In his decades-long tenure, Tom McConnell has never seen this many hotel rooms spring up in NYC. Over a five-year period, the city has seen a 30 to 35 percent increase in supply, said the head of Cushman & Wakefield’s Global Hospitality group. The city could have 140,000 hotel rooms in the next few years — up from 93,254 rooms in 2009. Part of that boom is being driven by the growth in the outer boroughs. Travelers are filling those rooms voraciously. Occupancy has been over 80 percent for eight of the last 10 years, way higher than any other U.S. city. The increase in rooms has made it hard for hoteliers to hike their rates, but that doesn’t mean hotel rooms are cheap. This is NYC after all. “You have to pay a lot to sleep in this town,” McConnell said. “We’re talking about a $250, $300 average rate, which means there are guys paying $400 or $500.” When it comes to top hotels, Manhattan, of course, is still king. The borough is home to the city’s snazziest hotels, like the Four Seasons and the hotel at the base of One57. McConnell predicts that the market will stay strong. “If you build it they will come,” McConnell said. And in New York, they’ll come even if you don’t build.
The average rate for a hotel room in NYC in 2015. Last year, travelers could expect to pay $252.35 on average. By comparison, the national average is $115.
The NYC hotel occupancy rate in the third quarter. Hotels around Times Square had a slightly higher occupancy rate, 91 percent, while the overall NYC rate for 2014 was about 84 percent.
The record amount China’s Anbang Insurance Group paid Hilton for the iconic Waldorf-Astoria hotel last year. Like Anbang, investors are choosing to buy, not build. Investors FelCor Lodging Trust acquired the landmarked Knickerbocker Hotel in 2012 for $115 million and pumped another $115 million into renovations. It opened earlier this year.
The price per room that Hyatt paid in its $390 million purchase of the hotel at the base of One57 last year. The 210-room hotel will become Hyatt’s flagship property. By comparison, rooms at the 227-room Holiday Inn Soho traded for $395,127 per room in a July 2014 transaction.
The bill you’d get slapped with for staying in the Mark Hotel’s Upper East Side penthouse room for one night. The duplex, which includes 12,000 square feet, three elevators and a 2,400-square-foot rooftop terrace, is the most expensive hotel room in NYC. It would cost $27.4 million to stay there for a year. It’s been on sale for $60 million since 2008.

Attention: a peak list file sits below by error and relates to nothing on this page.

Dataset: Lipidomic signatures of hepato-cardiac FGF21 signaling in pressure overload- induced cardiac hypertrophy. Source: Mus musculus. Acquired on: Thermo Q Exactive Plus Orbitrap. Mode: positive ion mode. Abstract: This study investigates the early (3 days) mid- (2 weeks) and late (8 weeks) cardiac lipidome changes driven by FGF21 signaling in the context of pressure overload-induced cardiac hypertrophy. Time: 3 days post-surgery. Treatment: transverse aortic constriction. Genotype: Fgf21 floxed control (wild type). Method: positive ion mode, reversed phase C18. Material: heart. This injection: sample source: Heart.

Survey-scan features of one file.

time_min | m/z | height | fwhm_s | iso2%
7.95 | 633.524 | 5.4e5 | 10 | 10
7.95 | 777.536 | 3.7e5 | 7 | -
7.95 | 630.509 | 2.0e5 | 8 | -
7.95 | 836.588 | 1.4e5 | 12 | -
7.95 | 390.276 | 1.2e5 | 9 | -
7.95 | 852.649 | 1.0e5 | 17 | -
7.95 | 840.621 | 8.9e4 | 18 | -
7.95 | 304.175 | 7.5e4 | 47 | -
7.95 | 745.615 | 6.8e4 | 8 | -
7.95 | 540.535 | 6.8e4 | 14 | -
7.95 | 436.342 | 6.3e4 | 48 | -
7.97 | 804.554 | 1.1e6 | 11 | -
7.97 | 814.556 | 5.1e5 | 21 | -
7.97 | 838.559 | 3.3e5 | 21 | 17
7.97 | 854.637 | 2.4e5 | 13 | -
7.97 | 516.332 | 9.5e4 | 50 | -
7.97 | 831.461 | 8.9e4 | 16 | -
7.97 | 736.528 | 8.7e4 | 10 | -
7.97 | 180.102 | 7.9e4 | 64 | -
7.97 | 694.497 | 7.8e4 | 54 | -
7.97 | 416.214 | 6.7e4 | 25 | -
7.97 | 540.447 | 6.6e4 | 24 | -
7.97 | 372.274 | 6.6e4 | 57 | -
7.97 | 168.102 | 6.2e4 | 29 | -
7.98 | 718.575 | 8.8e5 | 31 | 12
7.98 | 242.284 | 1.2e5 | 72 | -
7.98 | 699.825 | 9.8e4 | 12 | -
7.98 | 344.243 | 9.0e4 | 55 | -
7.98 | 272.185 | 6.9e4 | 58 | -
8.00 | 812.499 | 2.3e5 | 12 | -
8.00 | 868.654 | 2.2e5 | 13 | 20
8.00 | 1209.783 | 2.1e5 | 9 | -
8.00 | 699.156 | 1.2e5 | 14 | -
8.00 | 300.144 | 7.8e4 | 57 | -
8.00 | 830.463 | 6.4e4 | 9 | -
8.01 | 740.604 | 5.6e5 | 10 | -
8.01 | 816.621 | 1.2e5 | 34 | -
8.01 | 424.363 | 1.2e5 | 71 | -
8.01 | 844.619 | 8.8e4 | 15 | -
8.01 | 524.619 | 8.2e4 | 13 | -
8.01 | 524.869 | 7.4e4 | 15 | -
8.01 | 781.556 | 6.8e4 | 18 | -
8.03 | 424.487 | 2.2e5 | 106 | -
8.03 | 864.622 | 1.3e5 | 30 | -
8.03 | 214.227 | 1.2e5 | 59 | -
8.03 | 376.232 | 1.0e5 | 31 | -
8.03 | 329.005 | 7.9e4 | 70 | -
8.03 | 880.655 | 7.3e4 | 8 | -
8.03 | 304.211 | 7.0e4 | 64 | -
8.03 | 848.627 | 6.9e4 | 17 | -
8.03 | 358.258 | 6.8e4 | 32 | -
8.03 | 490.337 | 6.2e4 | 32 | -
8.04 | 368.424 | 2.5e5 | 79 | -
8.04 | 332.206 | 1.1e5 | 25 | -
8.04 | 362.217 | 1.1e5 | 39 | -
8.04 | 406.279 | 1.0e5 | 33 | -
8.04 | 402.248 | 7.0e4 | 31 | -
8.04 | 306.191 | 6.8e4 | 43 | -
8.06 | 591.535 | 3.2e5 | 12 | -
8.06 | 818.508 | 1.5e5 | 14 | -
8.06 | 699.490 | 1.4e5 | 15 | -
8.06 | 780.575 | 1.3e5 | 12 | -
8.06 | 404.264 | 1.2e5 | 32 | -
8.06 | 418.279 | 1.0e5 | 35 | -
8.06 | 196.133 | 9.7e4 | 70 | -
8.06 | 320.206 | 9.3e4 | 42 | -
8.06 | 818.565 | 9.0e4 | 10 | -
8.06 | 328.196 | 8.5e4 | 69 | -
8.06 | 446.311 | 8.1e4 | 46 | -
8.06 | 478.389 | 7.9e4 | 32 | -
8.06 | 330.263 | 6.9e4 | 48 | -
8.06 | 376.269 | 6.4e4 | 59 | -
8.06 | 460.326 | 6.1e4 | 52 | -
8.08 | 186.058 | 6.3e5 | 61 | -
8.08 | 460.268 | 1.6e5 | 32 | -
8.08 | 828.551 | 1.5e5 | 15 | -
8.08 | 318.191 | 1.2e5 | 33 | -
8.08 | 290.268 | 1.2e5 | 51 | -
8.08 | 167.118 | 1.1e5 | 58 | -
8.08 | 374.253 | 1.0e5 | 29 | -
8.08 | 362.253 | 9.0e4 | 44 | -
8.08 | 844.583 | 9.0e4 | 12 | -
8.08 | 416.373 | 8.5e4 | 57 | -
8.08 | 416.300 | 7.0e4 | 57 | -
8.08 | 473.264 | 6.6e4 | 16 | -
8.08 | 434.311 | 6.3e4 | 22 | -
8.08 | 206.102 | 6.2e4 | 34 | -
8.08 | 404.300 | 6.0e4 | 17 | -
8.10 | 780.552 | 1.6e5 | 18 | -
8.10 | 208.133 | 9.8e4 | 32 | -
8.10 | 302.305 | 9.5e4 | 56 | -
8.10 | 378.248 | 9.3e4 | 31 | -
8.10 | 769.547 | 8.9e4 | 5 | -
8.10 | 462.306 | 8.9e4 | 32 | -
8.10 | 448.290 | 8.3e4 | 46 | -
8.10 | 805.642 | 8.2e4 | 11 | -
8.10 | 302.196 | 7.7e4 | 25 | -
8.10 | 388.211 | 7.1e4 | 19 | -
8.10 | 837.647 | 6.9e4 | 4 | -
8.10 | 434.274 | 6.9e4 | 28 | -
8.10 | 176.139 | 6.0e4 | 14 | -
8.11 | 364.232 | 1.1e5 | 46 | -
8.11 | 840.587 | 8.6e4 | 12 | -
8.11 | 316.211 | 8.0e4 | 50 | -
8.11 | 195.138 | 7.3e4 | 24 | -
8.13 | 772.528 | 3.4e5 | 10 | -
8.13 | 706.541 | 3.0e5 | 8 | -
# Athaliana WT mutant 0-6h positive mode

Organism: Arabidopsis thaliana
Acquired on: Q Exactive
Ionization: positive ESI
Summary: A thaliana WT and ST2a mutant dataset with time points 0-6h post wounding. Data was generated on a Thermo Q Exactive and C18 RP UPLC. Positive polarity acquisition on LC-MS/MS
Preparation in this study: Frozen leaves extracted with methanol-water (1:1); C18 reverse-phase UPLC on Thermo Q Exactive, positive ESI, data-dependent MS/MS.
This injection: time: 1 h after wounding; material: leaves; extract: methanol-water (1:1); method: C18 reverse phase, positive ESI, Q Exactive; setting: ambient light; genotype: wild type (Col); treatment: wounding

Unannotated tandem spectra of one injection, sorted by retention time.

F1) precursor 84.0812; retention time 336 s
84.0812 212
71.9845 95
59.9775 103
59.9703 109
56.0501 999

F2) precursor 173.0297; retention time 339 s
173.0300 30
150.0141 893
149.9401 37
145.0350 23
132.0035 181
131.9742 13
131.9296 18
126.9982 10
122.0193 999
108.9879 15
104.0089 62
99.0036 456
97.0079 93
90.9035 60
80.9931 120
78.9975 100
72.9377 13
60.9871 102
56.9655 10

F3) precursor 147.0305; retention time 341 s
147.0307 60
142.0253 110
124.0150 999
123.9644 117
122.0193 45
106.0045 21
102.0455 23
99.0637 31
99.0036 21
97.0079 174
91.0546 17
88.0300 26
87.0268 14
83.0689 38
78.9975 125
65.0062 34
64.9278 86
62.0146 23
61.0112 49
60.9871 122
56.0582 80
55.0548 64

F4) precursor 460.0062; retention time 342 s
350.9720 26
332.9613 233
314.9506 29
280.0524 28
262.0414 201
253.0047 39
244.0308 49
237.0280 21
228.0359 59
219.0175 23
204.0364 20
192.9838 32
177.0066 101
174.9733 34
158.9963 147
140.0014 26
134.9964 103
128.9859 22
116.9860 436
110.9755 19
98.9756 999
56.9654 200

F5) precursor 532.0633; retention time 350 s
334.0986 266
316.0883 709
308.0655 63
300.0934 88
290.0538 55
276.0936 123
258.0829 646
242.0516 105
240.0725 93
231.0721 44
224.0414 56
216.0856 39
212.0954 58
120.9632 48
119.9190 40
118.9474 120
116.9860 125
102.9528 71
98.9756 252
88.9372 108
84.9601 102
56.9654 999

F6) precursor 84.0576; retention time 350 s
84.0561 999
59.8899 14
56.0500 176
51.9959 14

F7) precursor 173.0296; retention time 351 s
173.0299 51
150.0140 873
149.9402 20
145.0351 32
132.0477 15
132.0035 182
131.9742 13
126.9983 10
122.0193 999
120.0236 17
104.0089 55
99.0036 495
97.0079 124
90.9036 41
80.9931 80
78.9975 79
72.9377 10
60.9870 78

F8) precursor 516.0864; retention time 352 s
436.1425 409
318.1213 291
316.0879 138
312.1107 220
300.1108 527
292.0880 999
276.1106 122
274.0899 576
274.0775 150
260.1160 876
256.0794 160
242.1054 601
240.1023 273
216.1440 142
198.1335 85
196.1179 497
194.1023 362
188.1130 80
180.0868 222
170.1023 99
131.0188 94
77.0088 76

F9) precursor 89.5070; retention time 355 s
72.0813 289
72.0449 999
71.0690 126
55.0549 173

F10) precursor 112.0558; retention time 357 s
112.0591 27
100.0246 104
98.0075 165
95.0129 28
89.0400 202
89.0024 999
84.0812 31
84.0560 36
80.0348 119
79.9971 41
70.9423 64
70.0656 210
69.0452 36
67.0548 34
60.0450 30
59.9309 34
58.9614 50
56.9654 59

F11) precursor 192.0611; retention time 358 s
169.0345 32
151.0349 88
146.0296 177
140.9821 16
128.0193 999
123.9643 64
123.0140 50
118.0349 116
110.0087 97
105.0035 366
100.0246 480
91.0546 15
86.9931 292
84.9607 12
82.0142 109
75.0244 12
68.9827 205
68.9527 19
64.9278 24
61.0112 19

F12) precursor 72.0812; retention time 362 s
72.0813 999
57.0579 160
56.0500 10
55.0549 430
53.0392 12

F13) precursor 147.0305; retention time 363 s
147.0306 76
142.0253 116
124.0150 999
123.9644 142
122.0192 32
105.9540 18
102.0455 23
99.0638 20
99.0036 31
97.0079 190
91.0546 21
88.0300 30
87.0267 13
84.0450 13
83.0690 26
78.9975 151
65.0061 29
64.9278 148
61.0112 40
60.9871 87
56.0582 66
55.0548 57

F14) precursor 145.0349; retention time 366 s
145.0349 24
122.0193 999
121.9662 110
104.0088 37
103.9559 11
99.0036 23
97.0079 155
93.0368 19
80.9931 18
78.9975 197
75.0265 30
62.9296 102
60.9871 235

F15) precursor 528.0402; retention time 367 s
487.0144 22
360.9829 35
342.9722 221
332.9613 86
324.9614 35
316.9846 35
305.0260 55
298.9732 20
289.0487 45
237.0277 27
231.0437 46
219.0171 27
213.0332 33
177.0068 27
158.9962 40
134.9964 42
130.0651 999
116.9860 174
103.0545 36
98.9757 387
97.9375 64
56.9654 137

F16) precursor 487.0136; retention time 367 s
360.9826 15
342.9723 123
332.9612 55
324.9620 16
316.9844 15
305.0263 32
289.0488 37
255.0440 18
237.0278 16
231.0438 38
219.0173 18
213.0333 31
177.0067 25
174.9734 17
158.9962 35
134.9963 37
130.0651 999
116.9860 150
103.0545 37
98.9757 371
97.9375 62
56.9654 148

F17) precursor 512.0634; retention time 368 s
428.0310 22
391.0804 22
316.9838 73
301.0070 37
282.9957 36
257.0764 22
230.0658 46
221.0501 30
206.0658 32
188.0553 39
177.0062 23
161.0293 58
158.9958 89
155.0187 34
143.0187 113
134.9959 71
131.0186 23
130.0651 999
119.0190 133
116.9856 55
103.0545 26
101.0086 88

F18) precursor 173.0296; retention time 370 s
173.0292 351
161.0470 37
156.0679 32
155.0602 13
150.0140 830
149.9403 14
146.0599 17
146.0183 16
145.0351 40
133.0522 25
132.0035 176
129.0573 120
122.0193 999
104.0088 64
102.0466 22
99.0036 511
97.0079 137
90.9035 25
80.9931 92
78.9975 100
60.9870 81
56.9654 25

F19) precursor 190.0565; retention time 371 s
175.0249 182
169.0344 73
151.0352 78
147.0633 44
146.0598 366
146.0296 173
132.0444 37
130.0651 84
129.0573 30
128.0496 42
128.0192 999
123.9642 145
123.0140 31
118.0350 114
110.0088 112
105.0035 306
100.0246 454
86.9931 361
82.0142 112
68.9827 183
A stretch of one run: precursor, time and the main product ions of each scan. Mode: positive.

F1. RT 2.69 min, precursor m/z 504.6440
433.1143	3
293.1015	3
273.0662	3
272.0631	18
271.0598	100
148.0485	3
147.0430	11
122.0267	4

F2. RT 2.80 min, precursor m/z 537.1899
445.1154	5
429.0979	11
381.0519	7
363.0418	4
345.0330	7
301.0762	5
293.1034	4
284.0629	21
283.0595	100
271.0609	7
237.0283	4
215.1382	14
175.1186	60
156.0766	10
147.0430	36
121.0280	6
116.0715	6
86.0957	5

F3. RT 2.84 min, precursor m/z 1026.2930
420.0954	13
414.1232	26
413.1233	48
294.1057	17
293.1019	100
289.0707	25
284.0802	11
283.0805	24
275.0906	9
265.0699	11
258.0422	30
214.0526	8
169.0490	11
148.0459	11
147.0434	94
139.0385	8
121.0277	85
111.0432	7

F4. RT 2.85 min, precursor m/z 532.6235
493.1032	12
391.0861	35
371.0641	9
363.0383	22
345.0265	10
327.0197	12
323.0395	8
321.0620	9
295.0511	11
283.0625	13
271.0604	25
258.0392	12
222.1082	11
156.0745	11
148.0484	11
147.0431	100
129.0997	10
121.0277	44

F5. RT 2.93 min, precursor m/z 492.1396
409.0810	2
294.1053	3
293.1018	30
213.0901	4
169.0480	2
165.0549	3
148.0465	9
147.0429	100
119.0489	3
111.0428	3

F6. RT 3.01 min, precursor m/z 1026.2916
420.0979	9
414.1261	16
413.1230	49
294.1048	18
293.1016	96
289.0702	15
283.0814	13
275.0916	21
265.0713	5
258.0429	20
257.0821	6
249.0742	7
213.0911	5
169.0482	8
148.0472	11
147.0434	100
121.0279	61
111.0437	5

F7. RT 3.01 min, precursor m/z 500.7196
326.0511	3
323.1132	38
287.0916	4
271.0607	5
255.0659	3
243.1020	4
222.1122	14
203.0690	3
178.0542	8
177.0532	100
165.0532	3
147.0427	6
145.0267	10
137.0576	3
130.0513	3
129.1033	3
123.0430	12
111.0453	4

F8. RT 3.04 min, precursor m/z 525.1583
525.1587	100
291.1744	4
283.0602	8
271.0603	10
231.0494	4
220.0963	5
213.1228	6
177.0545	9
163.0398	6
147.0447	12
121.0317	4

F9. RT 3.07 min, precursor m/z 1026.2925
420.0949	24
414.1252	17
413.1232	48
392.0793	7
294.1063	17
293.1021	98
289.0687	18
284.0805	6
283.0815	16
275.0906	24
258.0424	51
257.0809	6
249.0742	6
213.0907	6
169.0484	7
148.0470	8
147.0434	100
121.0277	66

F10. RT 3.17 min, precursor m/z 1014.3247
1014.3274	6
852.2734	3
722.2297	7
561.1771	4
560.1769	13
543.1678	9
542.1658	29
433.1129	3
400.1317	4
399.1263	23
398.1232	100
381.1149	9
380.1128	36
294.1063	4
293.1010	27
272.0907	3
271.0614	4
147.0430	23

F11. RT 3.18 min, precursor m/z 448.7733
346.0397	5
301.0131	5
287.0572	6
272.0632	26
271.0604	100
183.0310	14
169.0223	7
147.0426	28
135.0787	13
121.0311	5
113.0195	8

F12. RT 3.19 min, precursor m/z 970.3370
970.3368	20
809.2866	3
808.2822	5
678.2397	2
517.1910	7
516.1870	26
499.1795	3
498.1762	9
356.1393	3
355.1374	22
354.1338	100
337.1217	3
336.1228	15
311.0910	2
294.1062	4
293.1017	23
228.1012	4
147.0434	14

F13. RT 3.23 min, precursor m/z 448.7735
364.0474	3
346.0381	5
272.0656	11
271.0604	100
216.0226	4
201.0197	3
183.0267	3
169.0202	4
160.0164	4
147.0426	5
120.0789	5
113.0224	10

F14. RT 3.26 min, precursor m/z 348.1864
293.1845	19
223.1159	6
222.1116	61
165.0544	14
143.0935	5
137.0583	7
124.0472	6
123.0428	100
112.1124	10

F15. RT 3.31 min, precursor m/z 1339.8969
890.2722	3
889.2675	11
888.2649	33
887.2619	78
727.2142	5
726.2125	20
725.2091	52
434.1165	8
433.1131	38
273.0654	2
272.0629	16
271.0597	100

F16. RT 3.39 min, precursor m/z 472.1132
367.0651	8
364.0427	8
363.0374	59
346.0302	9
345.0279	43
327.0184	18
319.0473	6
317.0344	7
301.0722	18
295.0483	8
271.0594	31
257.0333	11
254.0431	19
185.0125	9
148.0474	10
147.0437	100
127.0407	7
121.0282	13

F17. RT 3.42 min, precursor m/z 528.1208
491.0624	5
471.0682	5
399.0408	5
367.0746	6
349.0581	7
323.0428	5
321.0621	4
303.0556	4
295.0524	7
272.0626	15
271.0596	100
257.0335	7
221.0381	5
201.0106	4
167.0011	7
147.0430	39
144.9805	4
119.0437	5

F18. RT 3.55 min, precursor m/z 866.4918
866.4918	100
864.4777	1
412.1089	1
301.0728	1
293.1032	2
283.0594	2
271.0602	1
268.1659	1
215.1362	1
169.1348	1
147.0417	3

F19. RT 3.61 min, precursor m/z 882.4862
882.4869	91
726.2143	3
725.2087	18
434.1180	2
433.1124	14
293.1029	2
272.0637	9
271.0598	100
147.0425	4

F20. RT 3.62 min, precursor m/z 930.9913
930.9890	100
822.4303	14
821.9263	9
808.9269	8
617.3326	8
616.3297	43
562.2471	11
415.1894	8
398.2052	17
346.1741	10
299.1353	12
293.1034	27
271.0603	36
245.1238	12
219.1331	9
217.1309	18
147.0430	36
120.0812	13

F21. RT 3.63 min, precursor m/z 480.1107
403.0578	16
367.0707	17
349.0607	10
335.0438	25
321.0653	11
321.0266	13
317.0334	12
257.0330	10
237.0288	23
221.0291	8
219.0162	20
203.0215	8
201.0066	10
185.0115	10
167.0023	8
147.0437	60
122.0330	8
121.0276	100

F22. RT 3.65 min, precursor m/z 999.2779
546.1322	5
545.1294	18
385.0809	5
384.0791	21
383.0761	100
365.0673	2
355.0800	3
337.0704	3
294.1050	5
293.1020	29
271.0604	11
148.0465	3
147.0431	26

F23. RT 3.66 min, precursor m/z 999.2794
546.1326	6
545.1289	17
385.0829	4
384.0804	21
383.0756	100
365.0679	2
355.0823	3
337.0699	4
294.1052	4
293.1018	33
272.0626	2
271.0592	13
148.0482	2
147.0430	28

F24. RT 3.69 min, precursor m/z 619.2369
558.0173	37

100 sq. ft.
The average size of a trendy “pod” room in NYC. By comparison, a typical NYC hotel room clocks in at around 300 square feet. The Pod Hotel on 51st charges about $95.
The price per person per night for a bunkroom at the Broadway Hotel & Hostel on the Upper West Side, among the cheapest places to stay in the city. Bed and breakfasts can also be cheap, with the seven-room Sugar Hill Harlem Inn starting at $80 per night. A spot in an eight-bed mixed dormitory room costs $34 at Jazz on the Park Hostel.
The typical price for a club sandwich when ordered via room service in New York City. The average cost of a club sandwich at hotels in major U.S. cities is $15.85. A chicken club sandwich from the room service menu at the Mark Restaurant By Jean-Georges on the Upper East Side costs $30.
The number of hotel rooms in the Bronx. Rooms at the Bronx Opera House Hotel, which opened in an old opera house in August 2013, start at $112 a night. A 152-room Hampton Inn hotel broke ground this summer in the South Bronx and is expected to open in early 2017.
The number of hotels on Staten Island. That’s one for every 38 in Manhattan. The borough, which had a roughly 70 percent occupancy rate in 2014, has 882 rooms.
The number of rooms in the New York Hilton Midtown, the city’s largest hotel. The New York Marriott Marquis ranks second, with 1,949 rooms. The largest hotel in the world is the First World Hotel in Malaysia. It has 7,351 rooms.
Sources: Luxury Listings NYC, Fodor’s Travel, Curbed, NY Post, Bloomberg, Hotel News Now, Fast Company, PWC, Smith Travel Research.